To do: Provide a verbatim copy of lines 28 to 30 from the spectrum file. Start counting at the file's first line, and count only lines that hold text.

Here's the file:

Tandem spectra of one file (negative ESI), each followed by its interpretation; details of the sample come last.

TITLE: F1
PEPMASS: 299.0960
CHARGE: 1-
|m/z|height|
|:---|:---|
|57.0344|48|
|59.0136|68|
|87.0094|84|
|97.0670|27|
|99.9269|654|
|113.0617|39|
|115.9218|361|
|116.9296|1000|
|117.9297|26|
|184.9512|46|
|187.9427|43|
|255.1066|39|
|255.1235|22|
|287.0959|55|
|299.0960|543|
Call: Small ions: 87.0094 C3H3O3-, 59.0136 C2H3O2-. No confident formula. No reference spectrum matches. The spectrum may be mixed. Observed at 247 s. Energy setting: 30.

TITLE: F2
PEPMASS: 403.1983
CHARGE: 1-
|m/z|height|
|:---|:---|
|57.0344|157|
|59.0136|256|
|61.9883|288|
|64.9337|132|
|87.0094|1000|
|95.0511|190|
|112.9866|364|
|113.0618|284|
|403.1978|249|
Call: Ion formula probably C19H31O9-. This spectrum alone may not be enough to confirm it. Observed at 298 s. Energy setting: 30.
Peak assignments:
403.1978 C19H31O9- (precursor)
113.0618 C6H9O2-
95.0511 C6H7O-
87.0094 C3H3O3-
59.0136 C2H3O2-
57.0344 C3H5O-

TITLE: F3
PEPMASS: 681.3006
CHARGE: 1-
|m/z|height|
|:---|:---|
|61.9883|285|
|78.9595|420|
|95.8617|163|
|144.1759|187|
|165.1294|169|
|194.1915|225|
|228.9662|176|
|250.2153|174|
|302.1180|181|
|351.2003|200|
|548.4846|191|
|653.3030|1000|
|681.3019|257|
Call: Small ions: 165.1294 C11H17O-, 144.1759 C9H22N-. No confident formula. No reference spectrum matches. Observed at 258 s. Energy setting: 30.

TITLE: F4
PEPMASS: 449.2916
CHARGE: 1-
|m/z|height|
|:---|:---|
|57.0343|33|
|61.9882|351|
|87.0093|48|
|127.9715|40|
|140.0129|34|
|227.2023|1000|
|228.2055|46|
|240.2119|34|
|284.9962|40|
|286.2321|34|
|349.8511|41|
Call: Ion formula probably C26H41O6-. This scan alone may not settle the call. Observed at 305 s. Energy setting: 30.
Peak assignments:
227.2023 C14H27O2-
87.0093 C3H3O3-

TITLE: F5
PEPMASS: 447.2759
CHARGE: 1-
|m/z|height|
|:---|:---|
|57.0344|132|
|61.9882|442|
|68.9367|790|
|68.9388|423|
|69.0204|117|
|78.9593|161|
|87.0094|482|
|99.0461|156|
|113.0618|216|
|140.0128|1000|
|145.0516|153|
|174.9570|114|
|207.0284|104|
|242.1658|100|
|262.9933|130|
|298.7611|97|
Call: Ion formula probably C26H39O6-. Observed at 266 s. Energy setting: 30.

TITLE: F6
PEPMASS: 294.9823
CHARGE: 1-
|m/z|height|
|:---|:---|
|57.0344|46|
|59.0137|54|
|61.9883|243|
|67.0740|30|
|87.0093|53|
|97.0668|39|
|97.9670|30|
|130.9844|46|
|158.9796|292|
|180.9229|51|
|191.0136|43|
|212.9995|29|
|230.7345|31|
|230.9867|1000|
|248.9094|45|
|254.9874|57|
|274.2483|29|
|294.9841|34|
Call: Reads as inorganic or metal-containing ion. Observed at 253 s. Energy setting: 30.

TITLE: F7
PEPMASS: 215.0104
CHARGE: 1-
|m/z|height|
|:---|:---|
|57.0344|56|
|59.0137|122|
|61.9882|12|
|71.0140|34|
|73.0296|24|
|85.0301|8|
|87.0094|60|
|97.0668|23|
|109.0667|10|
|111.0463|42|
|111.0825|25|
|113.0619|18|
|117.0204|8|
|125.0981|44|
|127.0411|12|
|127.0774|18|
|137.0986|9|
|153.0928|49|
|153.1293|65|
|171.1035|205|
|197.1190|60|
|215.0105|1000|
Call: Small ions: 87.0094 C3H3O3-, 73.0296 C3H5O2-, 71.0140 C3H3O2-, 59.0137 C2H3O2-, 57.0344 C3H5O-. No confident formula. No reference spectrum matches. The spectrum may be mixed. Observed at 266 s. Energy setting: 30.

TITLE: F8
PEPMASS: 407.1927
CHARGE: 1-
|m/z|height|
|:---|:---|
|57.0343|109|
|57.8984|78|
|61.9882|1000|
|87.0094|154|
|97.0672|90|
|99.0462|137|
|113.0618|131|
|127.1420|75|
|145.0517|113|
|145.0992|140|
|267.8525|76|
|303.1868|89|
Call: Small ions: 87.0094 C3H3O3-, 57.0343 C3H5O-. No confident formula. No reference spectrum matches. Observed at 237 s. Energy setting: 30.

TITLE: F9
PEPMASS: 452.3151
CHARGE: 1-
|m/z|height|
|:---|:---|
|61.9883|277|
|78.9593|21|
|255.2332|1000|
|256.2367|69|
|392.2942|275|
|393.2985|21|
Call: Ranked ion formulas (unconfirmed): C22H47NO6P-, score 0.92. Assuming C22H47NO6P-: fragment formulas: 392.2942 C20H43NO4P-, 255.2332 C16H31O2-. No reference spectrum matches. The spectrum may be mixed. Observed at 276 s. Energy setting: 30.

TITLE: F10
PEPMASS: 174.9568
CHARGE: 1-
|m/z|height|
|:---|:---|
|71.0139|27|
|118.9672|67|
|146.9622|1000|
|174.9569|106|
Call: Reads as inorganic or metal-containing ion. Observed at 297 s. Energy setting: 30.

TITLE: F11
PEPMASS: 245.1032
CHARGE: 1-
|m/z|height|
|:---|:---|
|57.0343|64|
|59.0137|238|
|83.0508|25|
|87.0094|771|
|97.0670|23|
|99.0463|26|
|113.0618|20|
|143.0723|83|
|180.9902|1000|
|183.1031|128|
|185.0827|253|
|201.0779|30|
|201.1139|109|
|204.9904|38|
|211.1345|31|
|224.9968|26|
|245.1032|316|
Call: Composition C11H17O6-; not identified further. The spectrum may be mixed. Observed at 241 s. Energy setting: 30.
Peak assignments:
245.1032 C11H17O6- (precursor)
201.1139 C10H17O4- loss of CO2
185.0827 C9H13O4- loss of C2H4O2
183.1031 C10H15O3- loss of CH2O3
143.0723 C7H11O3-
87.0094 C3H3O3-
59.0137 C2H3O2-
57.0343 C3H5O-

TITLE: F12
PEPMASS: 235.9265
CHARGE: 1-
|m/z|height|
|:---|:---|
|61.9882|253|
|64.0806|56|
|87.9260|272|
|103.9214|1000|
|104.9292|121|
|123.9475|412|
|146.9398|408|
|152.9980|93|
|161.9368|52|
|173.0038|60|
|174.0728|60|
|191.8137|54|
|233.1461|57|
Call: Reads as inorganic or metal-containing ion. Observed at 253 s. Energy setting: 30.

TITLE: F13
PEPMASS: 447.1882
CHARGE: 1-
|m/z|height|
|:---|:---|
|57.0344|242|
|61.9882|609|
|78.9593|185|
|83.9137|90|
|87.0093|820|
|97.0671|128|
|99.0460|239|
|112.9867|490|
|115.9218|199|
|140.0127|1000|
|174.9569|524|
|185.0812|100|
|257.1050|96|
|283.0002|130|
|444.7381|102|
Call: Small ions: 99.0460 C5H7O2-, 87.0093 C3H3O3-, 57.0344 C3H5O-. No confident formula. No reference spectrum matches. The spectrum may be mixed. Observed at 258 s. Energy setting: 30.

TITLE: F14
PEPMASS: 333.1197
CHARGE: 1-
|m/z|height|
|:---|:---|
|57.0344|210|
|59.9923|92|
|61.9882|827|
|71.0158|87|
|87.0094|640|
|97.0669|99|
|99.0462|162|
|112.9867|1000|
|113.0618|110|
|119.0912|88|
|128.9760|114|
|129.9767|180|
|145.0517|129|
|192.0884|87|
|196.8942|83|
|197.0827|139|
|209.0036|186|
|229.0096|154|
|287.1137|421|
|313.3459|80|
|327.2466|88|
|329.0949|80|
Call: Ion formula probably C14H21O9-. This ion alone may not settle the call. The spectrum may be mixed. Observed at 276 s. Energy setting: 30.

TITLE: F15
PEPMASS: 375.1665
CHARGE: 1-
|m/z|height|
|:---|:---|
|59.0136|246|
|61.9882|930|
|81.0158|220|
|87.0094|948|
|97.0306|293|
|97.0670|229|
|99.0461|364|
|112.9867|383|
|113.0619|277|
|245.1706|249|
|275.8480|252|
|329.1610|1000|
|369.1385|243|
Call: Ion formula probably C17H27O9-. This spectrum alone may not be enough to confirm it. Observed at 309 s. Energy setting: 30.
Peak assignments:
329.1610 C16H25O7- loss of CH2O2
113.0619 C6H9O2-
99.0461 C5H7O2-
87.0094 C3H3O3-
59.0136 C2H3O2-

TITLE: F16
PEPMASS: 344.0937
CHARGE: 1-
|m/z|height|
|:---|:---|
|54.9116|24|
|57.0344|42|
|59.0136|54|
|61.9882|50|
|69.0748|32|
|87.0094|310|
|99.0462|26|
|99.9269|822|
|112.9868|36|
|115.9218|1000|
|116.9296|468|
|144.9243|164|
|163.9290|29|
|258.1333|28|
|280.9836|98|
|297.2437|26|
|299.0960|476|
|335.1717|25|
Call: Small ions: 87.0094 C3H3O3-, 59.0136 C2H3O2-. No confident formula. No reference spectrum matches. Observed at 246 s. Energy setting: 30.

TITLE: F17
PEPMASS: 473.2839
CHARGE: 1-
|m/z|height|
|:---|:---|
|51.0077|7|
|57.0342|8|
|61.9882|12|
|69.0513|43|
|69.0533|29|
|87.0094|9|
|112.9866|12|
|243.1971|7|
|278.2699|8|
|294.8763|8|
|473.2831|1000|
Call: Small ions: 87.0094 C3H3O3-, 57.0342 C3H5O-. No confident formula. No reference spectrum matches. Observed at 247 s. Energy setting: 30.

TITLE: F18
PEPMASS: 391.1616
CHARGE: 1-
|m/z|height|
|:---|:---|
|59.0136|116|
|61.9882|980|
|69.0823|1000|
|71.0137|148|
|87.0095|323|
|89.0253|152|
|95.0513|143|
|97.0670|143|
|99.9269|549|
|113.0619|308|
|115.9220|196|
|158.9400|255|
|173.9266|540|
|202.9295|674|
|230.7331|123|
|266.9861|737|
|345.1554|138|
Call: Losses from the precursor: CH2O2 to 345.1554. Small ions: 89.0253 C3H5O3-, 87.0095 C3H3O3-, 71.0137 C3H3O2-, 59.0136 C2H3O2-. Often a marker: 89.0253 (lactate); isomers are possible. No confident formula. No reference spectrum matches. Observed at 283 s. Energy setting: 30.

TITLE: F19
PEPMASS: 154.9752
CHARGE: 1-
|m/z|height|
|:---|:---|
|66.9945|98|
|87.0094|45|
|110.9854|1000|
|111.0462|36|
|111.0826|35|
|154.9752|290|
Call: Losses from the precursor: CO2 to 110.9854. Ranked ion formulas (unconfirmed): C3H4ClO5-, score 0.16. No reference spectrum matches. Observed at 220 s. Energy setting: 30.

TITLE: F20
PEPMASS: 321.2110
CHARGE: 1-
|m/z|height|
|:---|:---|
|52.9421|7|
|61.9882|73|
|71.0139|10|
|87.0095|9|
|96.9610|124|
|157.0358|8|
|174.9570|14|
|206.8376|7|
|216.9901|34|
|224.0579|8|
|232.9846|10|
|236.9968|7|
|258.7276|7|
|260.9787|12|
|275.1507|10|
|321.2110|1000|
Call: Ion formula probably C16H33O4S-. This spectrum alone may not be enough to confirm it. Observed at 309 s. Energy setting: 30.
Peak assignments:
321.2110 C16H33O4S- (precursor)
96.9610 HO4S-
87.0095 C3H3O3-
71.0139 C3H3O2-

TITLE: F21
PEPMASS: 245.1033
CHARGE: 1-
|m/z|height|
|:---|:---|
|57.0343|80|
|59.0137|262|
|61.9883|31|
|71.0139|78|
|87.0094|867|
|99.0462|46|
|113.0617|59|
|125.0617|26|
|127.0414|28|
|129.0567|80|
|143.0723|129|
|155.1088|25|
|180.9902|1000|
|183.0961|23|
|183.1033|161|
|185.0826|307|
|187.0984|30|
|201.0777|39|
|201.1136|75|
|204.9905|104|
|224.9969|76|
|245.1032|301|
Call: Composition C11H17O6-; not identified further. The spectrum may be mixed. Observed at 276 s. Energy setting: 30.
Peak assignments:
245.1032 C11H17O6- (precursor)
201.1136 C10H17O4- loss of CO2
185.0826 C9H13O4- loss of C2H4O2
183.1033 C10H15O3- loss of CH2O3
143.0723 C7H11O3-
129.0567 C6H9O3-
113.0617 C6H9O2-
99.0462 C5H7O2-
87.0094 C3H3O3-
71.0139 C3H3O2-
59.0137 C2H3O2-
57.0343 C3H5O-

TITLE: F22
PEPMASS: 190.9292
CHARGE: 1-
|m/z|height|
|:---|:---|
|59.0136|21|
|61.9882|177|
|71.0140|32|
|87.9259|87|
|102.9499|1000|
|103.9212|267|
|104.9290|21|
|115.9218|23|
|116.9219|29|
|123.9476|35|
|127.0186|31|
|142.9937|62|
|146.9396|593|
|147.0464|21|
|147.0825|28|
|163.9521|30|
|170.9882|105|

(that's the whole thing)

|57.0344|157|
|59.0136|256|
|61.9883|288|